• rate this
    +9

    Comment number 38.

    7.AG
    --

    What nonsense. It's a criminal a offense to drive while "stoned" as you put it. The offense should still exist if marijuana was made legal.

  • rate this
    +38

    Comment number 37.

    From what I have seen, pot seems a far less insideous drug than alcohol. It seems to calm people down not make them violent and agressive.
    I see no issue with this compared to alcohol and tobacco.
    How many opponents of this have had their drug fix of strong coffee this morning I wonder?

  • rate this
    +5

    Comment number 36.

    Glad to see thjat some goverments in the world have a bit of sense. Maybe ours will open up the debate, just think how much cash could be taken away from criminal gangs and raised through taxation and saved from police enforcement and jail costs.

    @7 If you think ppl don't get stoned and drive on UK roads, you are sadly deluded.

  • rate this
    +1

    Comment number 35.

    I guess they're legalizing it to get taxes from production and sale....imagine how much money they have already lost out on before this?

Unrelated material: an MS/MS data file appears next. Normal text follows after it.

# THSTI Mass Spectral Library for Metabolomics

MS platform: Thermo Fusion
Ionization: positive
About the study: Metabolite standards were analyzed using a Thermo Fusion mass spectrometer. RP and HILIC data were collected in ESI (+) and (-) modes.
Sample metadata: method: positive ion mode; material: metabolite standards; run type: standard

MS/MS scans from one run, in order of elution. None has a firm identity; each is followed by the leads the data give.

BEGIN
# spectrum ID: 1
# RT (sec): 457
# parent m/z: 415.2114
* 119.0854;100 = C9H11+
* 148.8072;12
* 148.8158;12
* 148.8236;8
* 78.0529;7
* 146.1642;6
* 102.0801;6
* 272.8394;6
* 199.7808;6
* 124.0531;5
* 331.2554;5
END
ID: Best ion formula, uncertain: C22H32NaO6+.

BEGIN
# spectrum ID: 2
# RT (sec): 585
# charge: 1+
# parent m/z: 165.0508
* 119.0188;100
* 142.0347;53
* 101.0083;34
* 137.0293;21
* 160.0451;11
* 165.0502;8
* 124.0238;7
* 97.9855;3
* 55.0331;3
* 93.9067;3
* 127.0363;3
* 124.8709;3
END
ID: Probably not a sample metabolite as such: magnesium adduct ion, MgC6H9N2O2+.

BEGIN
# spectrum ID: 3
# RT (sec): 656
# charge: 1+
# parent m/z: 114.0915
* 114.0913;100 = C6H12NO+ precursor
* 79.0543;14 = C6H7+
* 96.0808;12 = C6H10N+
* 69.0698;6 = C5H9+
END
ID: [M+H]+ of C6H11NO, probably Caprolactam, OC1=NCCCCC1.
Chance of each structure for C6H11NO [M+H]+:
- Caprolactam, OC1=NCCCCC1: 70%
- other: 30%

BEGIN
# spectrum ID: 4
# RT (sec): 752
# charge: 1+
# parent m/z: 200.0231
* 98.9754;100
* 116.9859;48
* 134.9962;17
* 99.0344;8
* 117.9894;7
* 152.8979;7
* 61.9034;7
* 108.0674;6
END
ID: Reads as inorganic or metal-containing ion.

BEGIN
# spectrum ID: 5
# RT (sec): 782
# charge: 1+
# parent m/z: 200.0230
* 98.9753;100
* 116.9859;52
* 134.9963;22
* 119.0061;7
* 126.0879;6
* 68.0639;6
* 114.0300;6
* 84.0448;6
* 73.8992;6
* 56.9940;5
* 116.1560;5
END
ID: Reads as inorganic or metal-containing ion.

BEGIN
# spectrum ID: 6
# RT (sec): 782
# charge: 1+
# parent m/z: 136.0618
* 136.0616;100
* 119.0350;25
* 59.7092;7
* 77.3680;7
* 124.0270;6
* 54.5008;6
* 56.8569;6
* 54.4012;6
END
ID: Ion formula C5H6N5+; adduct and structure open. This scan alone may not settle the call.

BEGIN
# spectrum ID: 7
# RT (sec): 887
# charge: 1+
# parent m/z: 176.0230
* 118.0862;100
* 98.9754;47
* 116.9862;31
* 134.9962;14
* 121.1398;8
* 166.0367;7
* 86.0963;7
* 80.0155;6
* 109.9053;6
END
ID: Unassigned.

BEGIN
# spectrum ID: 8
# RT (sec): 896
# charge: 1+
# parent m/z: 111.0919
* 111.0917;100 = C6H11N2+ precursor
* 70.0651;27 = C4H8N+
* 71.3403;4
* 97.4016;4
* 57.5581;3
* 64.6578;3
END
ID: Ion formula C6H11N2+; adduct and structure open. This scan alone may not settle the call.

• rate this
    -65

    Comment number 34.

    Given the dreadful performance of this government since the election, I think this would be a disaster over here, with 90% of the population addicted to crack and heroin within weeks. Even the inevitable U-turn wouldn't save us. An expensive public inquiry would then blame the NHS.

  • rate this
    +60

    Comment number 33.

    I think if faced with the choice of whom to meet in a dark alley, a bunch of drunks looking for a fight or a bunch of spliffers looking for biscuits, it's an easy choice to make.

  • rate this
    +16

    Comment number 32.

    Good on them! About time a government realised what was going on. Cannabis has never been a stepping stone drug, the fact is if you are going to try drugs you are going to try them, smoking a spliff will not make any difference to that. I have smoked it for 15 years and not once have I ever been tempted to try anything else.

  • rate this
    +4

    Comment number 31.

    This is a good step forwards. But, the issue here is not so much the legalisation of Marijuana, as its nationalisation. If users have to register on a database and buy rationed supplies from the government, I don't think it's going to do much to curb requirements for illegal supplies.

  • rate this
    +7

    Comment number 30.

    Although I don't do drugs, I think Marajuana should be legalized in this country. Legalized it, regulate it, tax it.

  • rate this
    +3

    Comment number 29.